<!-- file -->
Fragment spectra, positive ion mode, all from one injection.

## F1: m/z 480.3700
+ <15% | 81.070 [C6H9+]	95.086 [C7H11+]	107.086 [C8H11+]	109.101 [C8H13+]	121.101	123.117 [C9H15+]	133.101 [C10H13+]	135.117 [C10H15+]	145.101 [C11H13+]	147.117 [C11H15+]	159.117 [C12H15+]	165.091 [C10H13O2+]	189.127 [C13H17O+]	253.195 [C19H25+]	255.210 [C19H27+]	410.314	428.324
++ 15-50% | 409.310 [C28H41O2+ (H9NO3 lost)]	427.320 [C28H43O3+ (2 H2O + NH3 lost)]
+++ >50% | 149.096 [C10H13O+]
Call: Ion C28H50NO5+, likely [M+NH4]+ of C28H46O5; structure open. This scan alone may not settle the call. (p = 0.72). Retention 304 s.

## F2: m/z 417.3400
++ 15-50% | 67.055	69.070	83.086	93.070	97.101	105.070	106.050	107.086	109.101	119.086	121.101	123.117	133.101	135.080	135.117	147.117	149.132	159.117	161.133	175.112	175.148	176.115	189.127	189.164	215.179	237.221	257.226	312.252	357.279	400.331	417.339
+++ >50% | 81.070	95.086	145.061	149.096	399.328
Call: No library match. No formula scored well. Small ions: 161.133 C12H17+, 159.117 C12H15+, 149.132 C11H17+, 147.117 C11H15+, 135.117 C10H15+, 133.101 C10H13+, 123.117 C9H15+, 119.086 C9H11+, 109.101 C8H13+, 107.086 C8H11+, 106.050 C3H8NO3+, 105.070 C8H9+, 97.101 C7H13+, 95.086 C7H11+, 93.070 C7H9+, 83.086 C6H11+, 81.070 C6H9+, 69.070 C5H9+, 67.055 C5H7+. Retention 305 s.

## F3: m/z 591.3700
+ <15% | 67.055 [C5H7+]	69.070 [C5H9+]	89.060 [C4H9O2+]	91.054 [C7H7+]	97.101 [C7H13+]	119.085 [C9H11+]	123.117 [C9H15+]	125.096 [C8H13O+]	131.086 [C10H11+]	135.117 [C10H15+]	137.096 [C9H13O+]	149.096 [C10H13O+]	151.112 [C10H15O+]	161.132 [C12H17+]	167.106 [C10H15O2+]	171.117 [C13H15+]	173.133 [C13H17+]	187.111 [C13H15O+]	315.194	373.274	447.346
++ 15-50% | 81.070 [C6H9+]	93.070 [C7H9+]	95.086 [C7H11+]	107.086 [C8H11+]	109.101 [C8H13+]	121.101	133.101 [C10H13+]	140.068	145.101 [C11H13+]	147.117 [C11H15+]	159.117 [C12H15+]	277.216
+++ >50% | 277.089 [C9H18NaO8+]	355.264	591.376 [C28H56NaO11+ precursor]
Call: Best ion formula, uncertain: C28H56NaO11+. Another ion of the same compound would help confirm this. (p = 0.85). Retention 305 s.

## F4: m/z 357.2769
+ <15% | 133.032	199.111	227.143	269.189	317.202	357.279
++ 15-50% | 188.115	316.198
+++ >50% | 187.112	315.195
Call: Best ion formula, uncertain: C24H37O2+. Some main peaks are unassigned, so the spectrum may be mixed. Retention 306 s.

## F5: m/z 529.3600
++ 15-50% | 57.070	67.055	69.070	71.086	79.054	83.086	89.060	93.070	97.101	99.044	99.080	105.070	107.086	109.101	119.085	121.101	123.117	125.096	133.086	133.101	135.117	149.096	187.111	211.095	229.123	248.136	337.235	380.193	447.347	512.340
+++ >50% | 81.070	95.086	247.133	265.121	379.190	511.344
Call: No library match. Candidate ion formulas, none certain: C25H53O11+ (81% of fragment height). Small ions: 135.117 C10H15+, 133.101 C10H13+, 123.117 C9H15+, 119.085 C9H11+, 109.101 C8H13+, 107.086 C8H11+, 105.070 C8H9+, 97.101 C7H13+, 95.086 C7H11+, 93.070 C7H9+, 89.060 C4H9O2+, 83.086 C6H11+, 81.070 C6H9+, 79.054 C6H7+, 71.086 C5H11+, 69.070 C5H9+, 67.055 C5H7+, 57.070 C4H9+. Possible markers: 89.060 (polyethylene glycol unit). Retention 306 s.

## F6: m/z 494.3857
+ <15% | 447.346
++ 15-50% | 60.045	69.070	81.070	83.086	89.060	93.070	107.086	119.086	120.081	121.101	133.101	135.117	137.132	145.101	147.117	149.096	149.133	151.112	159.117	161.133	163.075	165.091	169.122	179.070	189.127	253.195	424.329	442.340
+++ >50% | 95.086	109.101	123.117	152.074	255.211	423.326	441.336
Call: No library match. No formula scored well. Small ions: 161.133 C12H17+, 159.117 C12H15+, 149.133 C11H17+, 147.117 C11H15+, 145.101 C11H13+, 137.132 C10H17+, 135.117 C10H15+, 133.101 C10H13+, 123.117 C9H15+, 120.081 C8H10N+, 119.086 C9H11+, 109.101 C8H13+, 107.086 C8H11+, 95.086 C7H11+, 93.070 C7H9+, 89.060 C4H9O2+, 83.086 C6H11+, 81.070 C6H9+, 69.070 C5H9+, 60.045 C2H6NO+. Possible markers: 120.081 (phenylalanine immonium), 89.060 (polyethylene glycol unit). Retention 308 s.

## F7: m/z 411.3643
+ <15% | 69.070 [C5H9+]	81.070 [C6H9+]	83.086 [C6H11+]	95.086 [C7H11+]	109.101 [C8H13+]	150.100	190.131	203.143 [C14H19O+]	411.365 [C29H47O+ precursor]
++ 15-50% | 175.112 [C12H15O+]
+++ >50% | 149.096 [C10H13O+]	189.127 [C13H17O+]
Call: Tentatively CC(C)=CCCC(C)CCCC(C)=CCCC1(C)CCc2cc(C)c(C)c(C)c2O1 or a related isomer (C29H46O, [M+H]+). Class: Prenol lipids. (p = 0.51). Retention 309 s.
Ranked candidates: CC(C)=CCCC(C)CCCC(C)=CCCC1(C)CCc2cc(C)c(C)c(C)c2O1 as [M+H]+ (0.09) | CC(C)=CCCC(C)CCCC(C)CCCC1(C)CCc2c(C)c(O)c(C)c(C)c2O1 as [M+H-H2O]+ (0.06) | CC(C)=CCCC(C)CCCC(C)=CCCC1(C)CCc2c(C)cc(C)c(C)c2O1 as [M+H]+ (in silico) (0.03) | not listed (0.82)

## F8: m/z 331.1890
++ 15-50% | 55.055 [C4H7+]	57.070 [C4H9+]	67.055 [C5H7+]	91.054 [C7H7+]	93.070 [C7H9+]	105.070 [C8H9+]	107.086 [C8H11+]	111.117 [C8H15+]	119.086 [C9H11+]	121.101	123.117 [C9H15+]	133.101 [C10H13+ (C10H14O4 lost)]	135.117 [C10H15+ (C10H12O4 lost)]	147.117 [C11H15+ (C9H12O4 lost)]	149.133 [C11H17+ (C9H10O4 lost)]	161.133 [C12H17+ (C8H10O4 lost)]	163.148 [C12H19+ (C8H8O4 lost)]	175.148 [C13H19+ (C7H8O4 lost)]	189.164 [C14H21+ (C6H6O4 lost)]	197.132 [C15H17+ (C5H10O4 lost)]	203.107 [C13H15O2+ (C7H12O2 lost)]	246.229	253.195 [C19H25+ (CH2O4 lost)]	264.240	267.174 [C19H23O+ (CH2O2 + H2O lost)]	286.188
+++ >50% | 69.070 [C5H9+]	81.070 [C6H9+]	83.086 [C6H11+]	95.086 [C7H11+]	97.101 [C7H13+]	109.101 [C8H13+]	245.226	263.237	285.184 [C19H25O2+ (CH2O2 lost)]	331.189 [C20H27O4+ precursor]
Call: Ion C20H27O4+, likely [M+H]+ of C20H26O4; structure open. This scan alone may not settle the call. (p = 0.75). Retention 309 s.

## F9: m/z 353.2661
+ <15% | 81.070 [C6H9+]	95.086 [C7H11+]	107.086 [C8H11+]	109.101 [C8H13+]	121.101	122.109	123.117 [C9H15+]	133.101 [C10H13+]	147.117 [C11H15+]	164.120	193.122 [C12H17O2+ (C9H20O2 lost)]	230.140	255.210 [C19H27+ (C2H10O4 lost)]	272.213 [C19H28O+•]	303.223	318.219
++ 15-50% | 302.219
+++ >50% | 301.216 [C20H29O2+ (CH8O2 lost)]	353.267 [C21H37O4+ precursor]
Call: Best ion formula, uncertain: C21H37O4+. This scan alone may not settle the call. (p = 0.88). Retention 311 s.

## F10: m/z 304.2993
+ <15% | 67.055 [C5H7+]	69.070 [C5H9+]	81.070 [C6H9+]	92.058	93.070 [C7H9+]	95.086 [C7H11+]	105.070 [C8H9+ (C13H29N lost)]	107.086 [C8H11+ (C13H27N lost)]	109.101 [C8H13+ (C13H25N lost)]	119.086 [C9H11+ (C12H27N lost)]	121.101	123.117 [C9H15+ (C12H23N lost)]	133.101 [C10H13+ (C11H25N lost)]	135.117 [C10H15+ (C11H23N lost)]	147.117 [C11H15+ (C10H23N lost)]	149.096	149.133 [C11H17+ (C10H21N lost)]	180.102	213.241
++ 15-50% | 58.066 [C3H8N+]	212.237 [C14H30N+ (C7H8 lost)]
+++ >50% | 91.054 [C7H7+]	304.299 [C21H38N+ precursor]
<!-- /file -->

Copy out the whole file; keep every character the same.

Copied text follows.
Fragment spectra, positive ion mode, all from one injection.

## F1: m/z 480.3700
+ <15% | 81.070 [C6H9+]	95.086 [C7H11+]	107.086 [C8H11+]	109.101 [C8H13+]	121.101	123.117 [C9H15+]	133.101 [C10H13+]	135.117 [C10H15+]	145.101 [C11H13+]	147.117 [C11H15+]	159.117 [C12H15+]	165.091 [C10H13O2+]	189.127 [C13H17O+]	253.195 [C19H25+]	255.210 [C19H27+]	410.314	428.324
++ 15-50% | 409.310 [C28H41O2+ (H9NO3 lost)]	427.320 [C28H43O3+ (2 H2O + NH3 lost)]
+++ >50% | 149.096 [C10H13O+]
Call: Ion C28H50NO5+, likely [M+NH4]+ of C28H46O5; structure open. This scan alone may not settle the call. (p = 0.72). Retention 304 s.

## F2: m/z 417.3400
++ 15-50% | 67.055	69.070	83.086	93.070	97.101	105.070	106.050	107.086	109.101	119.086	121.101	123.117	133.101	135.080	135.117	147.117	149.132	159.117	161.133	175.112	175.148	176.115	189.127	189.164	215.179	237.221	257.226	312.252	357.279	400.331	417.339
+++ >50% | 81.070	95.086	145.061	149.096	399.328
Call: No library match. No formula scored well. Small ions: 161.133 C12H17+, 159.117 C12H15+, 149.132 C11H17+, 147.117 C11H15+, 135.117 C10H15+, 133.101 C10H13+, 123.117 C9H15+, 119.086 C9H11+, 109.101 C8H13+, 107.086 C8H11+, 106.050 C3H8NO3+, 105.070 C8H9+, 97.101 C7H13+, 95.086 C7H11+, 93.070 C7H9+, 83.086 C6H11+, 81.070 C6H9+, 69.070 C5H9+, 67.055 C5H7+. Retention 305 s.

## F3: m/z 591.3700
+ <15% | 67.055 [C5H7+]	69.070 [C5H9+]	89.060 [C4H9O2+]	91.054 [C7H7+]	97.101 [C7H13+]	119.085 [C9H11+]	123.117 [C9H15+]	125.096 [C8H13O+]	131.086 [C10H11+]	135.117 [C10H15+]	137.096 [C9H13O+]	149.096 [C10H13O+]	151.112 [C10H15O+]	161.132 [C12H17+]	167.106 [C10H15O2+]	171.117 [C13H15+]	173.133 [C13H17+]	187.111 [C13H15O+]	315.194	373.274	447.346
++ 15-50% | 81.070 [C6H9+]	93.070 [C7H9+]	95.086 [C7H11+]	107.086 [C8H11+]	109.101 [C8H13+]	121.101	133.101 [C10H13+]	140.068	145.101 [C11H13+]	147.117 [C11H15+]	159.117 [C12H15+]	277.216
+++ >50% | 277.089 [C9H18NaO8+]	355.264	591.376 [C28H56NaO11+ precursor]
Call: Best ion formula, uncertain: C28H56NaO11+. Another ion of the same compound would help confirm this. (p = 0.85). Retention 305 s.

## F4: m/z 357.2769
+ <15% | 133.032	199.111	227.143	269.189	317.202	357.279
++ 15-50% | 188.115	316.198
+++ >50% | 187.112	315.195
Call: Best ion formula, uncertain: C24H37O2+. Some main peaks are unassigned, so the spectrum may be mixed. Retention 306 s.

## F5: m/z 529.3600
++ 15-50% | 57.070	67.055	69.070	71.086	79.054	83.086	89.060	93.070	97.101	99.044	99.080	105.070	107.086	109.101	119.085	121.101	123.117	125.096	133.086	133.101	135.117	149.096	187.111	211.095	229.123	248.136	337.235	380.193	447.347	512.340
+++ >50% | 81.070	95.086	247.133	265.121	379.190	511.344
Call: No library match. Candidate ion formulas, none certain: C25H53O11+ (81% of fragment height). Small ions: 135.117 C10H15+, 133.101 C10H13+, 123.117 C9H15+, 119.085 C9H11+, 109.101 C8H13+, 107.086 C8H11+, 105.070 C8H9+, 97.101 C7H13+, 95.086 C7H11+, 93.070 C7H9+, 89.060 C4H9O2+, 83.086 C6H11+, 81.070 C6H9+, 79.054 C6H7+, 71.086 C5H11+, 69.070 C5H9+, 67.055 C5H7+, 57.070 C4H9+. Possible markers: 89.060 (polyethylene glycol unit). Retention 306 s.

## F6: m/z 494.3857
+ <15% | 447.346
++ 15-50% | 60.045	69.070	81.070	83.086	89.060	93.070	107.086	119.086	120.081	121.101	133.101	135.117	137.132	145.101	147.117	149.096	149.133	151.112	159.117	161.133	163.075	165.091	169.122	179.070	189.127	253.195	424.329	442.340
+++ >50% | 95.086	109.101	123.117	152.074	255.211	423.326	441.336
Call: No library match. No formula scored well. Small ions: 161.133 C12H17+, 159.117 C12H15+, 149.133 C11H17+, 147.117 C11H15+, 145.101 C11H13+, 137.132 C10H17+, 135.117 C10H15+, 133.101 C10H13+, 123.117 C9H15+, 120.081 C8H10N+, 119.086 C9H11+, 109.101 C8H13+, 107.086 C8H11+, 95.086 C7H11+, 93.070 C7H9+, 89.060 C4H9O2+, 83.086 C6H11+, 81.070 C6H9+, 69.070 C5H9+, 60.045 C2H6NO+. Possible markers: 120.081 (phenylalanine immonium), 89.060 (polyethylene glycol unit). Retention 308 s.

## F7: m/z 411.3643
+ <15% | 69.070 [C5H9+]	81.070 [C6H9+]	83.086 [C6H11+]	95.086 [C7H11+]	109.101 [C8H13+]	150.100	190.131	203.143 [C14H19O+]	411.365 [C29H47O+ precursor]
++ 15-50% | 175.112 [C12H15O+]
+++ >50% | 149.096 [C10H13O+]	189.127 [C13H17O+]
Call: Tentatively CC(C)=CCCC(C)CCCC(C)=CCCC1(C)CCc2cc(C)c(C)c(C)c2O1 or a related isomer (C29H46O, [M+H]+). Class: Prenol lipids. (p = 0.51). Retention 309 s.
Ranked candidates: CC(C)=CCCC(C)CCCC(C)=CCCC1(C)CCc2cc(C)c(C)c(C)c2O1 as [M+H]+ (0.09) | CC(C)=CCCC(C)CCCC(C)CCCC1(C)CCc2c(C)c(O)c(C)c(C)c2O1 as [M+H-H2O]+ (0.06) | CC(C)=CCCC(C)CCCC(C)=CCCC1(C)CCc2c(C)cc(C)c(C)c2O1 as [M+H]+ (in silico) (0.03) | not listed (0.82)

## F8: m/z 331.1890
++ 15-50% | 55.055 [C4H7+]	57.070 [C4H9+]	67.055 [C5H7+]	91.054 [C7H7+]	93.070 [C7H9+]	105.070 [C8H9+]	107.086 [C8H11+]	111.117 [C8H15+]	119.086 [C9H11+]	121.101	123.117 [C9H15+]	133.101 [C10H13+ (C10H14O4 lost)]	135.117 [C10H15+ (C10H12O4 lost)]	147.117 [C11H15+ (C9H12O4 lost)]	149.133 [C11H17+ (C9H10O4 lost)]	161.133 [C12H17+ (C8H10O4 lost)]	163.148 [C12H19+ (C8H8O4 lost)]	175.148 [C13H19+ (C7H8O4 lost)]	189.164 [C14H21+ (C6H6O4 lost)]	197.132 [C15H17+ (C5H10O4 lost)]	203.107 [C13H15O2+ (C7H12O2 lost)]	246.229	253.195 [C19H25+ (CH2O4 lost)]	264.240	267.174 [C19H23O+ (CH2O2 + H2O lost)]	286.188
+++ >50% | 69.070 [C5H9+]	81.070 [C6H9+]	83.086 [C6H11+]	95.086 [C7H11+]	97.101 [C7H13+]	109.101 [C8H13+]	245.226	263.237	285.184 [C19H25O2+ (CH2O2 lost)]	331.189 [C20H27O4+ precursor]
Call: Ion C20H27O4+, likely [M+H]+ of C20H26O4; structure open. This scan alone may not settle the call. (p = 0.75). Retention 309 s.

## F9: m/z 353.2661
+ <15% | 81.070 [C6H9+]	95.086 [C7H11+]	107.086 [C8H11+]	109.101 [C8H13+]	121.101	122.109	123.117 [C9H15+]	133.101 [C10H13+]	147.117 [C11H15+]	164.120	193.122 [C12H17O2+ (C9H20O2 lost)]	230.140	255.210 [C19H27+ (C2H10O4 lost)]	272.213 [C19H28O+•]	303.223	318.219
++ 15-50% | 302.219
+++ >50% | 301.216 [C20H29O2+ (CH8O2 lost)]	353.267 [C21H37O4+ precursor]
Call: Best ion formula, uncertain: C21H37O4+. This scan alone may not settle the call. (p = 0.88). Retention 311 s.

## F10: m/z 304.2993
+ <15% | 67.055 [C5H7+]	69.070 [C5H9+]	81.070 [C6H9+]	92.058	93.070 [C7H9+]	95.086 [C7H11+]	105.070 [C8H9+ (C13H29N lost)]	107.086 [C8H11+ (C13H27N lost)]	109.101 [C8H13+ (C13H25N lost)]	119.086 [C9H11+ (C12H27N lost)]	121.101	123.117 [C9H15+ (C12H23N lost)]	133.101 [C10H13+ (C11H25N lost)]	135.117 [C10H15+ (C11H23N lost)]	147.117 [C11H15+ (C10H23N lost)]	149.096	149.133 [C11H17+ (C10H21N lost)]	180.102	213.241
++ 15-50% | 58.066 [C3H8N+]	212.237 [C14H30N+ (C7H8 lost)]
+++ >50% | 91.054 [C7H7+]	304.299 [C21H38N+ precursor]